The official history of black ministry in the LCMS began in 1877 — 14 years after President Abraham Lincoln issued the Emancipation Proclamation and 30 years after the Synod was formed.
The significance of these historic events would change the course of history for many blacks in the Deep South and eventually throughout the nation.
In the Deep South throughout those early years, educating blacks and the education system were driven by segregation. Yet it was known that many white Christians would create and encourage opportunities for education as they fought for fairness and equality in educating their black neighbors, fellow Americans, and Christian brothers and sisters. Both black and white churches were creating communities of Christians who believed that education, faith and family were at the very foundation of how God had created humanity to live together.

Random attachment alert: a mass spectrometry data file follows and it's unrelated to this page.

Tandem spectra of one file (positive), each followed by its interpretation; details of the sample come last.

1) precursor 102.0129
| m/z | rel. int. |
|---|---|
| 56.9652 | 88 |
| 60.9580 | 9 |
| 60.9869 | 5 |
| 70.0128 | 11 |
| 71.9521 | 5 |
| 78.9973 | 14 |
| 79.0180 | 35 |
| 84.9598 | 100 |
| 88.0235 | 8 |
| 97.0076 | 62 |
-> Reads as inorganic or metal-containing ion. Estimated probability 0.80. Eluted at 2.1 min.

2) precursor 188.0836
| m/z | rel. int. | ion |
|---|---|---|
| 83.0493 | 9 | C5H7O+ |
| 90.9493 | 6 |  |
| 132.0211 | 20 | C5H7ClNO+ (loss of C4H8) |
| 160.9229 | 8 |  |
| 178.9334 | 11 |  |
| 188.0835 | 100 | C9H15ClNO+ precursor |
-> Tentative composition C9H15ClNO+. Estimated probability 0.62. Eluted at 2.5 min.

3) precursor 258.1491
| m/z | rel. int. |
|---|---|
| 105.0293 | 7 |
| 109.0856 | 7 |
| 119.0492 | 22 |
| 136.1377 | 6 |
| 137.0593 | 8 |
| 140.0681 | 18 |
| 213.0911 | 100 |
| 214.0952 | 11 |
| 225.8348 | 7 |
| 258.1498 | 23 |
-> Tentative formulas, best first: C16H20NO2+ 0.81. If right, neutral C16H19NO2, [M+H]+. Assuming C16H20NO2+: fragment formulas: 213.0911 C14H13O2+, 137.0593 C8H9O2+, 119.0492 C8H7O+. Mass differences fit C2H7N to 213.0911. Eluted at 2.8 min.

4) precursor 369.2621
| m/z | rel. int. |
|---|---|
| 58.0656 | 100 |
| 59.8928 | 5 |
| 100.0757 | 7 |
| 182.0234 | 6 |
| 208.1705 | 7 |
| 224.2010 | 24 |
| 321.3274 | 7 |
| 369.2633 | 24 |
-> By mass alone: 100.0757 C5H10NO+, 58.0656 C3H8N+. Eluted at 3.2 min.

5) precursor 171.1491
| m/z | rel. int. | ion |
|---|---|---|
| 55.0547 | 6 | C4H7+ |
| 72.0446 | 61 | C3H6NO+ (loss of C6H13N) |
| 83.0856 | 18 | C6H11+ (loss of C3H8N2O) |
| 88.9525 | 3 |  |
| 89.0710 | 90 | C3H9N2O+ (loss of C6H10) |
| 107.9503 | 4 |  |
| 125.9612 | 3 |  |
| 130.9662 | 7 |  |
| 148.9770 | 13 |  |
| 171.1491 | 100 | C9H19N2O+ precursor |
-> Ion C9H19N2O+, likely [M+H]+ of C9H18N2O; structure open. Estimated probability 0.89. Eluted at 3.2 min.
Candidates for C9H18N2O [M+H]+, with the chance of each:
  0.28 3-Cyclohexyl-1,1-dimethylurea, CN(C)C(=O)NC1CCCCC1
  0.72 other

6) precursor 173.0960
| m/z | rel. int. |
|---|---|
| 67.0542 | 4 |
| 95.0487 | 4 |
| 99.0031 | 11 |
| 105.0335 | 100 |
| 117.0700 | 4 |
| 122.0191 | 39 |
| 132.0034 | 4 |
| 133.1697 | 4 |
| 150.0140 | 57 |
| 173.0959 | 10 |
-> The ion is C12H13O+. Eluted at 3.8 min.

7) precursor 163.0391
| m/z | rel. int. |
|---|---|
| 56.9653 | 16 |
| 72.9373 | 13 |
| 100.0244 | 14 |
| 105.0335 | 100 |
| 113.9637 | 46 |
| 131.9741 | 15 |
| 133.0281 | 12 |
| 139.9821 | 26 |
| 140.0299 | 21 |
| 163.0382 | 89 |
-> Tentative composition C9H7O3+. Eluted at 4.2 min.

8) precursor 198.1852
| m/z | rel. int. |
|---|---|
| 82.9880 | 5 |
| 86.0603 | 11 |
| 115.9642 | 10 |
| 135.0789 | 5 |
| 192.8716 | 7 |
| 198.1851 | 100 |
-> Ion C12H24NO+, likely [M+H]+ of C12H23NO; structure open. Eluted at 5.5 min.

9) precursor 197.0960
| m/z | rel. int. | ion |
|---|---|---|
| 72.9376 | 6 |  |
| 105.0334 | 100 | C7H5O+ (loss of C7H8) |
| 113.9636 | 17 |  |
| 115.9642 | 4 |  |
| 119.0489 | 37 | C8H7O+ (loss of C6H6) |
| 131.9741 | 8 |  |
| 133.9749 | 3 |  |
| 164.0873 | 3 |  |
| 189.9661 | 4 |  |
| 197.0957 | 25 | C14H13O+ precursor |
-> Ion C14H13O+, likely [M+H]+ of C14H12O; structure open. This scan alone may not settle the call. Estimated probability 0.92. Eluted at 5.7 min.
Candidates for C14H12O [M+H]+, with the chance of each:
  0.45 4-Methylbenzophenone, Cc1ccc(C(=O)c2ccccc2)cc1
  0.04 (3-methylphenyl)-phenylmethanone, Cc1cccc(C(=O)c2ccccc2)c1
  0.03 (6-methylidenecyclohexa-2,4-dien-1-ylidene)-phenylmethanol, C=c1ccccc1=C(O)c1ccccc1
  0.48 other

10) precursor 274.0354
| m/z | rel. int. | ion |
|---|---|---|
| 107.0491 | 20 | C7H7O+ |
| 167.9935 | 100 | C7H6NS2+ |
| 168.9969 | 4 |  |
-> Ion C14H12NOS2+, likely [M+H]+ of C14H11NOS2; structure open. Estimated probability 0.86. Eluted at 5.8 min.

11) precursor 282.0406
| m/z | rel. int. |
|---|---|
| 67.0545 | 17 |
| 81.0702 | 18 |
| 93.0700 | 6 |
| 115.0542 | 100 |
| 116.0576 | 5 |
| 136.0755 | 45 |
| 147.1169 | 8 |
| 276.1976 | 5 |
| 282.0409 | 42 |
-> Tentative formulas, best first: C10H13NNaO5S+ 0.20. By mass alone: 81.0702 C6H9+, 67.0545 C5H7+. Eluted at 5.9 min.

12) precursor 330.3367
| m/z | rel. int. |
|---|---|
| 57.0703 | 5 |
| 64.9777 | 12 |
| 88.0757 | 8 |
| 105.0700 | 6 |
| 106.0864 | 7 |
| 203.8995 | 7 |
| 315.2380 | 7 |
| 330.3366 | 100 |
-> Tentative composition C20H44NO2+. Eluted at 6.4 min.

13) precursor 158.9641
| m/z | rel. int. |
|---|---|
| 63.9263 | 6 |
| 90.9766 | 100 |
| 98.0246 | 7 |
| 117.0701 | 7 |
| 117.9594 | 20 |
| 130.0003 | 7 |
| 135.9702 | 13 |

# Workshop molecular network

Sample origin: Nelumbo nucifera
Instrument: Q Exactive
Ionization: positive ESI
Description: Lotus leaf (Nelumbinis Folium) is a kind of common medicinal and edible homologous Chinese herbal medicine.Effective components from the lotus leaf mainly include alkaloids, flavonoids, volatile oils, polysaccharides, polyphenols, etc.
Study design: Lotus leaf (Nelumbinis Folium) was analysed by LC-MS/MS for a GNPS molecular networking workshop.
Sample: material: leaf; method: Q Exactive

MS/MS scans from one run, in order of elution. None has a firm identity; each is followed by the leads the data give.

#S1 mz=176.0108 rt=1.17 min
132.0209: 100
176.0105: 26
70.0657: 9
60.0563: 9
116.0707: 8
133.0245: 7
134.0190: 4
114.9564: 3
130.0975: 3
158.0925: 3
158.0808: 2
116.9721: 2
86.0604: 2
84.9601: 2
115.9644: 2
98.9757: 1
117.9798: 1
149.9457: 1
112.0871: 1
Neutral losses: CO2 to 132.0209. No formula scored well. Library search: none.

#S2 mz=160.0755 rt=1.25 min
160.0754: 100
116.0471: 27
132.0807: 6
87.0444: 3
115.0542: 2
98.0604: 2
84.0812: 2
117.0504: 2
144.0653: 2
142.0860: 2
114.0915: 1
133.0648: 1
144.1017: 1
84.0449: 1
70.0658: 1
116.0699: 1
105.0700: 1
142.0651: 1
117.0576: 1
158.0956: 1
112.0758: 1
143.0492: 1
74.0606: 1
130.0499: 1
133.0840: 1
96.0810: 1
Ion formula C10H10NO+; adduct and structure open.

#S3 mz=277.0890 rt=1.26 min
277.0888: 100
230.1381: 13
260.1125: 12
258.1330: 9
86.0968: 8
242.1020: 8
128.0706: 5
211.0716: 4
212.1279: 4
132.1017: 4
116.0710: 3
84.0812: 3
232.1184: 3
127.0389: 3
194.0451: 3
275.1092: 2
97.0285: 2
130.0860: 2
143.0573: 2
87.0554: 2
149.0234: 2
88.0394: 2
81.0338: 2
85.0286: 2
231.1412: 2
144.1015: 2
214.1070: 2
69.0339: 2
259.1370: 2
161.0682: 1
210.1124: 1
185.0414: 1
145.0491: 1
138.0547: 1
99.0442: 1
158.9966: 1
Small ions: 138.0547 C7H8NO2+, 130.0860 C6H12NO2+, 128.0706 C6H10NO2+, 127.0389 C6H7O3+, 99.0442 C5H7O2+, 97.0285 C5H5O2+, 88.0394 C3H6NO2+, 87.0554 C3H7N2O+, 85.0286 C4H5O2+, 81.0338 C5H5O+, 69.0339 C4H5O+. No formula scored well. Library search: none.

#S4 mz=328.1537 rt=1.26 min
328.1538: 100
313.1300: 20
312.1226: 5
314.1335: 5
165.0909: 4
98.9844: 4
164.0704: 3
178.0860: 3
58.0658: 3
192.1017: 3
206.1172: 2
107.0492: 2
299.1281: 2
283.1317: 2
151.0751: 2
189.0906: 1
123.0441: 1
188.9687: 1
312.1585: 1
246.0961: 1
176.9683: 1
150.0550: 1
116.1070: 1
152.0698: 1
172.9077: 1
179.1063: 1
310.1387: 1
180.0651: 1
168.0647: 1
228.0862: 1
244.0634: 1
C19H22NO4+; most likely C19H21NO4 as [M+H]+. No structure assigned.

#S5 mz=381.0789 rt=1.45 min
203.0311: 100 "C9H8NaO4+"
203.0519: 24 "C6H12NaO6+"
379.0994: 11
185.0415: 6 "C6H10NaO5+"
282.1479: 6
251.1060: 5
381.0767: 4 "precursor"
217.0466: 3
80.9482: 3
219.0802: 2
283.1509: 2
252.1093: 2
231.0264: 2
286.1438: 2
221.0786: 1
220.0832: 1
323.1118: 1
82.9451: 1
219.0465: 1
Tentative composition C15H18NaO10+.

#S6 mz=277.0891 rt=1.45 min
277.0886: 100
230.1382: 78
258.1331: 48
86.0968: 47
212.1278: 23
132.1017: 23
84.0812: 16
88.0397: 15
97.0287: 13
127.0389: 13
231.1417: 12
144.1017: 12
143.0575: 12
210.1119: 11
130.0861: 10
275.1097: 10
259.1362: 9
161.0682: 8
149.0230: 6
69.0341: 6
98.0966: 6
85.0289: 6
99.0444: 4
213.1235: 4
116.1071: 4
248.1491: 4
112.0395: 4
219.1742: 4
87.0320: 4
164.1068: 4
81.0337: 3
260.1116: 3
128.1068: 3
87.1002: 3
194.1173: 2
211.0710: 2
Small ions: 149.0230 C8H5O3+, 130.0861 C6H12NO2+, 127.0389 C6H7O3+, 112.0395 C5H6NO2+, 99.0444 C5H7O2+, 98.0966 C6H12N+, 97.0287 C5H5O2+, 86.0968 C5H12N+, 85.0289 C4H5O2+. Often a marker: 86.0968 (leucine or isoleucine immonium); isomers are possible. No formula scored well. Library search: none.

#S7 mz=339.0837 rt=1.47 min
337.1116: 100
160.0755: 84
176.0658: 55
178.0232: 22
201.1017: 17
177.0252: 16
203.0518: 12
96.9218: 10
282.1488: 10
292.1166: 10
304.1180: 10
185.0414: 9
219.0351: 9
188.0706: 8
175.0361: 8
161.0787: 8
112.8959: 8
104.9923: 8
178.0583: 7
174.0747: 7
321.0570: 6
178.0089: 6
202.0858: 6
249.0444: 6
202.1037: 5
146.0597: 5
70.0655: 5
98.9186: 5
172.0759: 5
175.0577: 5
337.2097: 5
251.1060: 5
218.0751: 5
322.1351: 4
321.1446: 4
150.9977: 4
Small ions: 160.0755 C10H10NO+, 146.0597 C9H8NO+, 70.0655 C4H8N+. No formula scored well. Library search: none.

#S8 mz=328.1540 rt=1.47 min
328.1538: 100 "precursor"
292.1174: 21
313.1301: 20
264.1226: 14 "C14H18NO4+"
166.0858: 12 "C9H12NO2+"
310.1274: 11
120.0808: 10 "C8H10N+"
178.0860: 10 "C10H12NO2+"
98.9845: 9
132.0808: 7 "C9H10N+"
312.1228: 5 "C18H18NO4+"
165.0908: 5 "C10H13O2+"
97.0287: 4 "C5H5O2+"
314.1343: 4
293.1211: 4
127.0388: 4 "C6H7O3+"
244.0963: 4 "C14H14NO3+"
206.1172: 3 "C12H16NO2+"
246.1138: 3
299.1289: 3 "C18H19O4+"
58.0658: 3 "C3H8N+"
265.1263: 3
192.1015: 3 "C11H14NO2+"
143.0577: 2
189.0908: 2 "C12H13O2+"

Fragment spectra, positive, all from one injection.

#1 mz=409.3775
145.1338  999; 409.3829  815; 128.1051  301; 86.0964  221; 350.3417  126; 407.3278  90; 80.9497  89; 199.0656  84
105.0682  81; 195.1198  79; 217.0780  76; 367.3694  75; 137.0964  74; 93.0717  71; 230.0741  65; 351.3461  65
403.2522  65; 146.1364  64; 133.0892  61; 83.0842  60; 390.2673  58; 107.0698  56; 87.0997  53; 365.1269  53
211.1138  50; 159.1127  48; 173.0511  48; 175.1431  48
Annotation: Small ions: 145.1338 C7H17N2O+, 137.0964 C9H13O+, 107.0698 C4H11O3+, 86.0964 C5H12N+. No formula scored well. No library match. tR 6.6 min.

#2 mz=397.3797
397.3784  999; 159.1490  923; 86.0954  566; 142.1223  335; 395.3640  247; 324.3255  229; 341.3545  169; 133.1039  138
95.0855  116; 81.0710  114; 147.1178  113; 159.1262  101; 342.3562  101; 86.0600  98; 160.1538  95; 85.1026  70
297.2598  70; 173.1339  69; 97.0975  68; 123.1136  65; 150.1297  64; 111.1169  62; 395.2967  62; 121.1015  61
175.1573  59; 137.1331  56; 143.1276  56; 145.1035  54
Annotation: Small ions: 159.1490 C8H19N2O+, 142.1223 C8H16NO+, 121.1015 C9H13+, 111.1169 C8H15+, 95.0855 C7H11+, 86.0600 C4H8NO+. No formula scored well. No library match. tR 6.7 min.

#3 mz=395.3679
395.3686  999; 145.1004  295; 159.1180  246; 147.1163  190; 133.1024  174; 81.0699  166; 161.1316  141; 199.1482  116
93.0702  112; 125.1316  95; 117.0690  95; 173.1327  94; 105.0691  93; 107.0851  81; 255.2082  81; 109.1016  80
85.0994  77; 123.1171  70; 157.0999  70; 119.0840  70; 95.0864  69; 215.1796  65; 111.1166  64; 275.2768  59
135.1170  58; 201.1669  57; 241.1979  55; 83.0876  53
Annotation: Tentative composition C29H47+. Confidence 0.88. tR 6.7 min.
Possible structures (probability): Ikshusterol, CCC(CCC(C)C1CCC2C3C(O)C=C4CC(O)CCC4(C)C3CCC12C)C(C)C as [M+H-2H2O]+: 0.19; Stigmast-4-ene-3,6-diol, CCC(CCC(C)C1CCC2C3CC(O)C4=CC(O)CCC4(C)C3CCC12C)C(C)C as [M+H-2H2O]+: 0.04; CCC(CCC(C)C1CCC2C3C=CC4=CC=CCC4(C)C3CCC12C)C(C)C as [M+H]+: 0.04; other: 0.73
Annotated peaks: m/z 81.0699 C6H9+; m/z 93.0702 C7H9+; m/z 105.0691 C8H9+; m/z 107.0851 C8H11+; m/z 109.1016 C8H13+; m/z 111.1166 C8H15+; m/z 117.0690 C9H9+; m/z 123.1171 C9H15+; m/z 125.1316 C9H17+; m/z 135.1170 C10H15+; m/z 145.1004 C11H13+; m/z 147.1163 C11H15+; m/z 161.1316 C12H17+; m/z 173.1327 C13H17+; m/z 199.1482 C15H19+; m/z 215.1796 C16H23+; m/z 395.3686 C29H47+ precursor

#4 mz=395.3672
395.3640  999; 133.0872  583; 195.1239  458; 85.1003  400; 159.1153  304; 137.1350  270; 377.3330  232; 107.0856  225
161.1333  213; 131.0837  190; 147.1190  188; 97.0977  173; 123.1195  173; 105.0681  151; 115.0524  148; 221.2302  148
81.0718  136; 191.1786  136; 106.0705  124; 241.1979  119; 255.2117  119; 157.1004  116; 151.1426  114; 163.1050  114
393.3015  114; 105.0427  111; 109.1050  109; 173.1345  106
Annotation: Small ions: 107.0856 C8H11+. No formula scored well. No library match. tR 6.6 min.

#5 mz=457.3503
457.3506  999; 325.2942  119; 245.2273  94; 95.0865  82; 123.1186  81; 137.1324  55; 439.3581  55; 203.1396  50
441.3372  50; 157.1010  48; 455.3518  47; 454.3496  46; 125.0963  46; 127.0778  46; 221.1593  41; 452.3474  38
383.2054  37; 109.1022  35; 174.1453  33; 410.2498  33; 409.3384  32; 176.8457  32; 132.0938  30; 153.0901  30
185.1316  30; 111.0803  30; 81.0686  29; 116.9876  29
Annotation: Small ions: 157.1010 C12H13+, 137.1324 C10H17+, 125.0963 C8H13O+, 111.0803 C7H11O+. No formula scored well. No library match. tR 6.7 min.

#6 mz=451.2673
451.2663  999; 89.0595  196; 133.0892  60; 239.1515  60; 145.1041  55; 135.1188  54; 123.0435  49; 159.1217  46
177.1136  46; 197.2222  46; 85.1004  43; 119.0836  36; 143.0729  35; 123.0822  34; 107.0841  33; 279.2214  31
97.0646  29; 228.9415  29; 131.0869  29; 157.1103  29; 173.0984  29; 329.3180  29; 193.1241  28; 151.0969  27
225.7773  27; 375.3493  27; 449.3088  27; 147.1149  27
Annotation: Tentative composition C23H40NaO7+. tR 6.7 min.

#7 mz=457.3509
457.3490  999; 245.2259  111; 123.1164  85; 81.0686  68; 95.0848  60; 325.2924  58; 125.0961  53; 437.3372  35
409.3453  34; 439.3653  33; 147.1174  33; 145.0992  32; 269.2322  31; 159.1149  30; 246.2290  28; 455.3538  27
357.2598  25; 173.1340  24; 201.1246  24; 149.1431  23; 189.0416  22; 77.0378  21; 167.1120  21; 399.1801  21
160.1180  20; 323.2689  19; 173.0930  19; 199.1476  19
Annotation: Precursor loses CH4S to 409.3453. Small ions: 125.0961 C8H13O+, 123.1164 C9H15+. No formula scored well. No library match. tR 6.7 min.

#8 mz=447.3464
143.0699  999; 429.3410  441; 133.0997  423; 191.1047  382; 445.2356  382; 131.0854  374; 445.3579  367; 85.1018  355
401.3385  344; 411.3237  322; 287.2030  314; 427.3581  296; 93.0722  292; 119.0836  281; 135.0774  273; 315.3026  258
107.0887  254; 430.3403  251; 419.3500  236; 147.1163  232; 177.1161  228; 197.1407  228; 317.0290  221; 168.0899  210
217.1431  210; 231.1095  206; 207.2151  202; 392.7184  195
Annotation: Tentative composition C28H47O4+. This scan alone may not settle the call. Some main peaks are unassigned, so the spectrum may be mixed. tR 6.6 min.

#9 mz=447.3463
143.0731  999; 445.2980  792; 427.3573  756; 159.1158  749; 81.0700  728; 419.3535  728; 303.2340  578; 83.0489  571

Our predominantly German church body heard the Macedonian call 137 years ago to go south and reach a large population of black Americans who were in many cases relegated to a lifestyle of subsistence and share-crop farming, and as day servants and common laborers.
Though some blacks were being educated in segregated black schools and higher-education institutions, the vast majority lived a meager existence as American citizens and often had little hope of a quality education that would give them social, civic or community equality, or an upwardly mobile life that would lead them and their children out of a lifestyle of poverty and illiteracy.